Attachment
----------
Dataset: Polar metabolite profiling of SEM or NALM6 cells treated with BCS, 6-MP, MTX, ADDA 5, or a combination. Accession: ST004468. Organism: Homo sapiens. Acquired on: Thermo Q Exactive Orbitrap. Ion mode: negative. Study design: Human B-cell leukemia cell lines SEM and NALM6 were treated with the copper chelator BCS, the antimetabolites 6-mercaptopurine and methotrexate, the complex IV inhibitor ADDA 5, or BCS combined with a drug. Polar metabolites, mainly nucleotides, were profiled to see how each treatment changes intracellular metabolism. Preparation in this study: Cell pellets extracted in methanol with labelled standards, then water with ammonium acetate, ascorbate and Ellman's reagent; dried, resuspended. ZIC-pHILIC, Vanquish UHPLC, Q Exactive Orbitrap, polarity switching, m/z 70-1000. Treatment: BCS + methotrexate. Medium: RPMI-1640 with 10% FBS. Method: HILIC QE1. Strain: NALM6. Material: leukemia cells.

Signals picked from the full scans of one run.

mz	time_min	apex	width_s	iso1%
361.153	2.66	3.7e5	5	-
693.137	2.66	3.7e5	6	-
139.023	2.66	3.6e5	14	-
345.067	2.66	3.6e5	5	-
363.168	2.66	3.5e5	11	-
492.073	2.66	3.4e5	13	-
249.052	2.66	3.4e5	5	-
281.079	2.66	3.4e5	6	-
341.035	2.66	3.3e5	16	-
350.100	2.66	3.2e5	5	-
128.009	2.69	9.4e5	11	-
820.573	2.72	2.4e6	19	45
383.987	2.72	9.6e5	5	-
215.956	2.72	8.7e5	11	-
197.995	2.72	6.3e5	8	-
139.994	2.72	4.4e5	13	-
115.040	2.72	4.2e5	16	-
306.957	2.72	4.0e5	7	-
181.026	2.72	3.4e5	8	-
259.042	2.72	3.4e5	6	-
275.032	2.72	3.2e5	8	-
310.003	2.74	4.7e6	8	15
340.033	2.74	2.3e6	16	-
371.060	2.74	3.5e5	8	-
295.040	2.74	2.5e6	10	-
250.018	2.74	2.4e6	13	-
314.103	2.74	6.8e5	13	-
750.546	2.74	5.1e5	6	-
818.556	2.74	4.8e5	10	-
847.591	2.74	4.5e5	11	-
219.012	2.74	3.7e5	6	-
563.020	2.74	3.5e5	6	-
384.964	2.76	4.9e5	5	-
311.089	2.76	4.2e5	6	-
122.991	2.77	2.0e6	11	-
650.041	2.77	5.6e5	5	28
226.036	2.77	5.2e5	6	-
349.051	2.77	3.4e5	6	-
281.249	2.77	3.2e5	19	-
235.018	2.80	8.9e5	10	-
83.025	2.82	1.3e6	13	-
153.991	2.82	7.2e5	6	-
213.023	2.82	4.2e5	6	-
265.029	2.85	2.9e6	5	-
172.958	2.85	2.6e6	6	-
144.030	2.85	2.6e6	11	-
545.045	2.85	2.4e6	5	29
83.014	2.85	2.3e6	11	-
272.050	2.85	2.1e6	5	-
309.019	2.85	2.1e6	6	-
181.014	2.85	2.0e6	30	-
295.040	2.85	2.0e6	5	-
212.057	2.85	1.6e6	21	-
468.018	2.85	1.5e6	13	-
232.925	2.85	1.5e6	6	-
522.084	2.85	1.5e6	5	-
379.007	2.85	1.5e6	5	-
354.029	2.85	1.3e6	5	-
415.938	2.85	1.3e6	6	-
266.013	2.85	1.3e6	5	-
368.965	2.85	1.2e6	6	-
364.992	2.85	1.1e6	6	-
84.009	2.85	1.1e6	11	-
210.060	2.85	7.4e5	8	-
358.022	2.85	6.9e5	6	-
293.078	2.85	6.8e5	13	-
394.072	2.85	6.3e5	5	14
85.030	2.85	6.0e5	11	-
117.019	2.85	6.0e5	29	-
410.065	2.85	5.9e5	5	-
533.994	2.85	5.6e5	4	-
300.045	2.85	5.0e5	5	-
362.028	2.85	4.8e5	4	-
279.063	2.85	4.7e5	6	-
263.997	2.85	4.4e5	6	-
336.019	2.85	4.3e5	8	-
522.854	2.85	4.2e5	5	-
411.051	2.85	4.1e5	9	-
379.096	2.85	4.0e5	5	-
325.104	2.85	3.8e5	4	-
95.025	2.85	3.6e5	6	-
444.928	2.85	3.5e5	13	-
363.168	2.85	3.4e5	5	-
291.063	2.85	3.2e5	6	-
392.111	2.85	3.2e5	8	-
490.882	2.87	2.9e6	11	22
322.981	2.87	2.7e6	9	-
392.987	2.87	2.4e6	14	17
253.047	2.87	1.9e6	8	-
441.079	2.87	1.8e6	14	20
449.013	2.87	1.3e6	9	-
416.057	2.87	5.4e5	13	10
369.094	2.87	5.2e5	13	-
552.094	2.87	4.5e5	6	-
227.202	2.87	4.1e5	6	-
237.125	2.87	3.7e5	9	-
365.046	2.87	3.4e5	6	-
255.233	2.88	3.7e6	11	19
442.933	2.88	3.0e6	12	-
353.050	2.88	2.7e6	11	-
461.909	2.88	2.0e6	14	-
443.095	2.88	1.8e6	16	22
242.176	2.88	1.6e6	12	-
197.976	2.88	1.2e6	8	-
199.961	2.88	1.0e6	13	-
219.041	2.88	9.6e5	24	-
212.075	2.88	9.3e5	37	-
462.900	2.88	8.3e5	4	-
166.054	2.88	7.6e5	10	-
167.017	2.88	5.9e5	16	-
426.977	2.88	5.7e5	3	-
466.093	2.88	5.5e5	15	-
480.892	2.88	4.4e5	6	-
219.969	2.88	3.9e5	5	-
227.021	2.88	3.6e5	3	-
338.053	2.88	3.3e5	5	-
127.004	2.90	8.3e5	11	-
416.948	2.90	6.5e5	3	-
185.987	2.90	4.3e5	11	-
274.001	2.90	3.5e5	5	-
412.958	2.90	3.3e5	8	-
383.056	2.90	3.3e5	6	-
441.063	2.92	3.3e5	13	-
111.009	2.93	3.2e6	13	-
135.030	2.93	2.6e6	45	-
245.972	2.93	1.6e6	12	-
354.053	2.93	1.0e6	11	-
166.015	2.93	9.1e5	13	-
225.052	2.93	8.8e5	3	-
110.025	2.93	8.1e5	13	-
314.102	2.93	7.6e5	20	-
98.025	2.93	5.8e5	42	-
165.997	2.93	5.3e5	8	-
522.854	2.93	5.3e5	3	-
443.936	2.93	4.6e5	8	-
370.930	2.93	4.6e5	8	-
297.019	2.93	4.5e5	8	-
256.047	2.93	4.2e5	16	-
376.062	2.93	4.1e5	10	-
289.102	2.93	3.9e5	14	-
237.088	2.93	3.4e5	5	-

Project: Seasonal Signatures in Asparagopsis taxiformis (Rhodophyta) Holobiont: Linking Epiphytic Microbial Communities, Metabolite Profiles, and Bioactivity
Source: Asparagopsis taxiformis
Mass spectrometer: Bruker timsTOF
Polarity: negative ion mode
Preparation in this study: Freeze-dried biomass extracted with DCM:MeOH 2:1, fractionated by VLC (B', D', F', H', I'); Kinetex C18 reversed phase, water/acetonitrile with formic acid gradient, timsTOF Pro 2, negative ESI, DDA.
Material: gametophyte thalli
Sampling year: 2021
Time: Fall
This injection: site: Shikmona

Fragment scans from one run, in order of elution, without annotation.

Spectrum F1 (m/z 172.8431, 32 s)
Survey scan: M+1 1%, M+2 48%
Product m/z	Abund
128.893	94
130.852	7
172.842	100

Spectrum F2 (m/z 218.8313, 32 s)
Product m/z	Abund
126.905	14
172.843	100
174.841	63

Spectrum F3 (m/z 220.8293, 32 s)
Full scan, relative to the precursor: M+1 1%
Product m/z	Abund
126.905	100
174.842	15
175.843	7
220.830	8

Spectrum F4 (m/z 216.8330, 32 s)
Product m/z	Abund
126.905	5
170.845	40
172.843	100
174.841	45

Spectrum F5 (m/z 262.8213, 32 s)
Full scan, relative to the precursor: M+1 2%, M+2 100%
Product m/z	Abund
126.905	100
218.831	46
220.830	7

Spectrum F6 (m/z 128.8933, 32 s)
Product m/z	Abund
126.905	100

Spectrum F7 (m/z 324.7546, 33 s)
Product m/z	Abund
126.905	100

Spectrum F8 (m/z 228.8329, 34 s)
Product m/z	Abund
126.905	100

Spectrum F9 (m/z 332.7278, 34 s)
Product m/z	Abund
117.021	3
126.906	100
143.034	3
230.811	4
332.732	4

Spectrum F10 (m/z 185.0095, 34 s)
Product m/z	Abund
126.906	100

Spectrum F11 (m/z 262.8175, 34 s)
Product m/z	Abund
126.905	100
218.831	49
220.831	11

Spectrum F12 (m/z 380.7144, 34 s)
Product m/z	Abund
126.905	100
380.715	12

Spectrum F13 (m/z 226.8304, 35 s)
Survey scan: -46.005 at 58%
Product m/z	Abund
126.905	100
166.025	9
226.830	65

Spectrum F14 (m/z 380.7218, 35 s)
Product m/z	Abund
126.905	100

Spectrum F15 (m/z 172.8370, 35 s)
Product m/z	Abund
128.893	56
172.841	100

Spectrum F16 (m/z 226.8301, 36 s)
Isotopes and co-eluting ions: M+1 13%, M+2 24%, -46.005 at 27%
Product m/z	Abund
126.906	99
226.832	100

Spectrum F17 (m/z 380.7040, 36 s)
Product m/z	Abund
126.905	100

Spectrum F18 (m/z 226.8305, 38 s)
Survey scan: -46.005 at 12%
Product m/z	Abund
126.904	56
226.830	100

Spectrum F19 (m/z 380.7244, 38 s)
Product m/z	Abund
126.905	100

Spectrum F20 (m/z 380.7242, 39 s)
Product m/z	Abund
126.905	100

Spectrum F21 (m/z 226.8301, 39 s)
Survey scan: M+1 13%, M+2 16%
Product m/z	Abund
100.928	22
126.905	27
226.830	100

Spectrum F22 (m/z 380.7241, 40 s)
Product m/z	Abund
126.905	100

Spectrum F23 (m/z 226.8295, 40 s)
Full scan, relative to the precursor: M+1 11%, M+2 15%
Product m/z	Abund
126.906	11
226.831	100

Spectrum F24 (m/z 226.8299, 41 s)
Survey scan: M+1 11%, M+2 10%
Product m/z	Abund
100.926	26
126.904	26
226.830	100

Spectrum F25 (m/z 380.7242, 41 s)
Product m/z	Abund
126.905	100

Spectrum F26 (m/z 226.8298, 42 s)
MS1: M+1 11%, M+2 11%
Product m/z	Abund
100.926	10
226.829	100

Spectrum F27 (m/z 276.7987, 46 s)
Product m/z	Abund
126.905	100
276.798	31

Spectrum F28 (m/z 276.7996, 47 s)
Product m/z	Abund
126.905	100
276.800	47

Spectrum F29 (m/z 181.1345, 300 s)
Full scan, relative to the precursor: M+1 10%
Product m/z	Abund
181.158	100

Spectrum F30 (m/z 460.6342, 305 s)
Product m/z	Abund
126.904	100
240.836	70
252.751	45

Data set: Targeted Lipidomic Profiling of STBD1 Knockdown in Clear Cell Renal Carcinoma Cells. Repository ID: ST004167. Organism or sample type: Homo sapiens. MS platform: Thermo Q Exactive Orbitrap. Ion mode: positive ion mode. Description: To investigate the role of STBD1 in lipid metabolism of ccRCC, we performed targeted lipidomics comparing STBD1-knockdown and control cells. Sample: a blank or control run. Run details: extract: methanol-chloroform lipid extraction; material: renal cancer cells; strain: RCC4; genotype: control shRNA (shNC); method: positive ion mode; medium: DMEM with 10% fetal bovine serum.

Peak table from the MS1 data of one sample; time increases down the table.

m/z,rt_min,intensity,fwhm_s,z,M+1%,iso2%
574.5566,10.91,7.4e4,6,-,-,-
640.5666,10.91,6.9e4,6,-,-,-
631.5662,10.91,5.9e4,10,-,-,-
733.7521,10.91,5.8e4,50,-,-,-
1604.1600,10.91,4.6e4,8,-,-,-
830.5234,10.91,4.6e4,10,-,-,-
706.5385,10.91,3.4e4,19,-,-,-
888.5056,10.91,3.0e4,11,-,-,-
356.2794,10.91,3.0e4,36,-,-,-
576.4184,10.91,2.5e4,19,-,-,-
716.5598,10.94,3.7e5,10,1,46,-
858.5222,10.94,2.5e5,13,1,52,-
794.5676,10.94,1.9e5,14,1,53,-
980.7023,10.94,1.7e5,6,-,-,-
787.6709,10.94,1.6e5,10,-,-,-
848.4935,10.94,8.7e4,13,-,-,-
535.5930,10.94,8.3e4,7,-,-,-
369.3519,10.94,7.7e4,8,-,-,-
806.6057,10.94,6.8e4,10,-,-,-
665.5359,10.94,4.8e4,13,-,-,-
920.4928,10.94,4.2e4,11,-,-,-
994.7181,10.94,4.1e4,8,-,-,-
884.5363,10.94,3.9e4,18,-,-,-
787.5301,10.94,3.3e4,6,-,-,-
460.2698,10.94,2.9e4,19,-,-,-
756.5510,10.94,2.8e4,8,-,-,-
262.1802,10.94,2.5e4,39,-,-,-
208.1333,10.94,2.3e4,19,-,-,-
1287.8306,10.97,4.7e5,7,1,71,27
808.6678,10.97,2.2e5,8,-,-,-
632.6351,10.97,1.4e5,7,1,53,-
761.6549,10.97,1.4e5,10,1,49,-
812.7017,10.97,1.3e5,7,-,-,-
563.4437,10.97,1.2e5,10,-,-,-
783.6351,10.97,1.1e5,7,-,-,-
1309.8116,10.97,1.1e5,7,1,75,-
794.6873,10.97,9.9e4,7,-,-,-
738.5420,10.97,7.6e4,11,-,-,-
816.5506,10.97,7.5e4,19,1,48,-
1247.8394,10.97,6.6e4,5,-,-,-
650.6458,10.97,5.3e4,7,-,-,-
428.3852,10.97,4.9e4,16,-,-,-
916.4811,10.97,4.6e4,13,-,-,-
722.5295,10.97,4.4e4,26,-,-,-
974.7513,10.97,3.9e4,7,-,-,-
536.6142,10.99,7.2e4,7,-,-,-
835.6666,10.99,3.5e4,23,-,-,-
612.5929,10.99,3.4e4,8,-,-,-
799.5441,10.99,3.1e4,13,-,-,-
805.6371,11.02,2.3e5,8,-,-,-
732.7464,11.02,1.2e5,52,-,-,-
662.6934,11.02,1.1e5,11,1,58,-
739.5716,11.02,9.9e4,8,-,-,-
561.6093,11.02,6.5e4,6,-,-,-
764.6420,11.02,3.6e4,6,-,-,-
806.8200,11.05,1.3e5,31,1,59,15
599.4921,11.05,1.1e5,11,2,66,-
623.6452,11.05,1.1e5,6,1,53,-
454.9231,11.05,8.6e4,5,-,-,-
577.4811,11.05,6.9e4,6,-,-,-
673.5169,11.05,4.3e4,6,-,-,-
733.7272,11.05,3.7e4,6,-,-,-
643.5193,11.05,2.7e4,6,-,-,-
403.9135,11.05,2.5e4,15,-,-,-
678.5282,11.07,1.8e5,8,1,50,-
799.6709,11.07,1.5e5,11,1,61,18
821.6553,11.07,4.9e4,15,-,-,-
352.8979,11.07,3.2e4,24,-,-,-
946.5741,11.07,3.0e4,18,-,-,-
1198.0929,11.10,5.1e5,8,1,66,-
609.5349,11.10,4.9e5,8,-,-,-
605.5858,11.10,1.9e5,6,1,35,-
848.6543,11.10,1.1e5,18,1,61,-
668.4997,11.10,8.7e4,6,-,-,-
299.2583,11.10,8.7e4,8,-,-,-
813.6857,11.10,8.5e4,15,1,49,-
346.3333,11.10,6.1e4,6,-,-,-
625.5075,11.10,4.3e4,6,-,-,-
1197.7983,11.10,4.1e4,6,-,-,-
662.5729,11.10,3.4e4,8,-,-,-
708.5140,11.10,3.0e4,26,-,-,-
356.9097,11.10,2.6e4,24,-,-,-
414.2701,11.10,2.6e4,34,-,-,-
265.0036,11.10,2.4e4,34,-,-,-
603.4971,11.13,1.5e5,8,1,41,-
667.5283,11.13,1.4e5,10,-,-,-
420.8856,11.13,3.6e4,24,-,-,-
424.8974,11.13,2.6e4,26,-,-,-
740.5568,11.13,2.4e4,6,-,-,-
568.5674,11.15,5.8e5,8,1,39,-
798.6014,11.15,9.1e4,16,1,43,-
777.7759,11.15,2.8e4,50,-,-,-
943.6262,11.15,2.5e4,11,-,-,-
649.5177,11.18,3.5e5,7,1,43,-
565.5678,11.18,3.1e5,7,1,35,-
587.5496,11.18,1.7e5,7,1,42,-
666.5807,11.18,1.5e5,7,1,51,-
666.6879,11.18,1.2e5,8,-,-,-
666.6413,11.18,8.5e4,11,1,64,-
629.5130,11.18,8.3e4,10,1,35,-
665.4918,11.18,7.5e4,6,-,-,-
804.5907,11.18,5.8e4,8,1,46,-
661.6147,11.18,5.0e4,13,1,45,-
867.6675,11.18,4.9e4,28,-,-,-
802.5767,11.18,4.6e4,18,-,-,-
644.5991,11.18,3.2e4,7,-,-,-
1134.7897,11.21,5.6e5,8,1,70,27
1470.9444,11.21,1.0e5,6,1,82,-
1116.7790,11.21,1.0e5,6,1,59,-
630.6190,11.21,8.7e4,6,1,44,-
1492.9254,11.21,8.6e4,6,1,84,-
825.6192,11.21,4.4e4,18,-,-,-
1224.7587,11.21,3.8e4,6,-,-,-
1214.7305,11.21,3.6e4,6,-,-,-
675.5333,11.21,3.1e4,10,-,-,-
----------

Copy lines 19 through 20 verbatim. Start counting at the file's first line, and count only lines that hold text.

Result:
139.994	2.72	4.4e5	13	-
115.040	2.72	4.2e5	16	-